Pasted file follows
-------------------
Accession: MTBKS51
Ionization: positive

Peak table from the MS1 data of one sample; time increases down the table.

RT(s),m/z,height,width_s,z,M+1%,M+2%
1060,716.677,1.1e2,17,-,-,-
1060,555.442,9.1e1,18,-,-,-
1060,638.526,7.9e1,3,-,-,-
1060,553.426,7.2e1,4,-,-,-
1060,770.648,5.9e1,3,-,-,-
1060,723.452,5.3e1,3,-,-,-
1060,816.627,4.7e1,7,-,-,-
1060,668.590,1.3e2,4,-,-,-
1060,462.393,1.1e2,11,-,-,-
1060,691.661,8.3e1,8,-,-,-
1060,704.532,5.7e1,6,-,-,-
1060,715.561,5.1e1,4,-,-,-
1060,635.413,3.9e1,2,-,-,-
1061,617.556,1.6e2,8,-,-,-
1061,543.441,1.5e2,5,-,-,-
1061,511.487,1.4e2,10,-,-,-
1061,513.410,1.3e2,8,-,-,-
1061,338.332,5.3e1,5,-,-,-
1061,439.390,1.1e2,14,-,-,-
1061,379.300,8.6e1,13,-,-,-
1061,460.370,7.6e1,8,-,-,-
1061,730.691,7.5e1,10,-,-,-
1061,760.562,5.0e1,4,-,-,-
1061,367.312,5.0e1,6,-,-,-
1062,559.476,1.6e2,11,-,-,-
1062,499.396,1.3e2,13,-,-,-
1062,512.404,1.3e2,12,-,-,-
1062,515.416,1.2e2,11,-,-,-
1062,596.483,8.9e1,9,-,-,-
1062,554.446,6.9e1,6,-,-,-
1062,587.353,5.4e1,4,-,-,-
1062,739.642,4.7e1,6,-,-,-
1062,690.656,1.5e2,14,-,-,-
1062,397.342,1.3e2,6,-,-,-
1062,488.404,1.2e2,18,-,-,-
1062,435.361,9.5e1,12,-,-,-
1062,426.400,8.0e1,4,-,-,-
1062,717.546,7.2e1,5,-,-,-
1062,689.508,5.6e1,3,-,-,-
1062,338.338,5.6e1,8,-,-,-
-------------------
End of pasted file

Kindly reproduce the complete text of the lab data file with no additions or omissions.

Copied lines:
Accession: MTBKS51
Ionization: positive

Peak table from the MS1 data of one sample; time increases down the table.

RT(s),m/z,height,width_s,z,M+1%,M+2%
1060,716.677,1.1e2,17,-,-,-
1060,555.442,9.1e1,18,-,-,-
1060,638.526,7.9e1,3,-,-,-
1060,553.426,7.2e1,4,-,-,-
1060,770.648,5.9e1,3,-,-,-
1060,723.452,5.3e1,3,-,-,-
1060,816.627,4.7e1,7,-,-,-
1060,668.590,1.3e2,4,-,-,-
1060,462.393,1.1e2,11,-,-,-
1060,691.661,8.3e1,8,-,-,-
1060,704.532,5.7e1,6,-,-,-
1060,715.561,5.1e1,4,-,-,-
1060,635.413,3.9e1,2,-,-,-
1061,617.556,1.6e2,8,-,-,-
1061,543.441,1.5e2,5,-,-,-
1061,511.487,1.4e2,10,-,-,-
1061,513.410,1.3e2,8,-,-,-
1061,338.332,5.3e1,5,-,-,-
1061,439.390,1.1e2,14,-,-,-
1061,379.300,8.6e1,13,-,-,-
1061,460.370,7.6e1,8,-,-,-
1061,730.691,7.5e1,10,-,-,-
1061,760.562,5.0e1,4,-,-,-
1061,367.312,5.0e1,6,-,-,-
1062,559.476,1.6e2,11,-,-,-
1062,499.396,1.3e2,13,-,-,-
1062,512.404,1.3e2,12,-,-,-
1062,515.416,1.2e2,11,-,-,-
1062,596.483,8.9e1,9,-,-,-
1062,554.446,6.9e1,6,-,-,-
1062,587.353,5.4e1,4,-,-,-
1062,739.642,4.7e1,6,-,-,-
1062,690.656,1.5e2,14,-,-,-
1062,397.342,1.3e2,6,-,-,-
1062,488.404,1.2e2,18,-,-,-
1062,435.361,9.5e1,12,-,-,-
1062,426.400,8.0e1,4,-,-,-
1062,717.546,7.2e1,5,-,-,-
1062,689.508,5.6e1,3,-,-,-
1062,338.338,5.6e1,8,-,-,-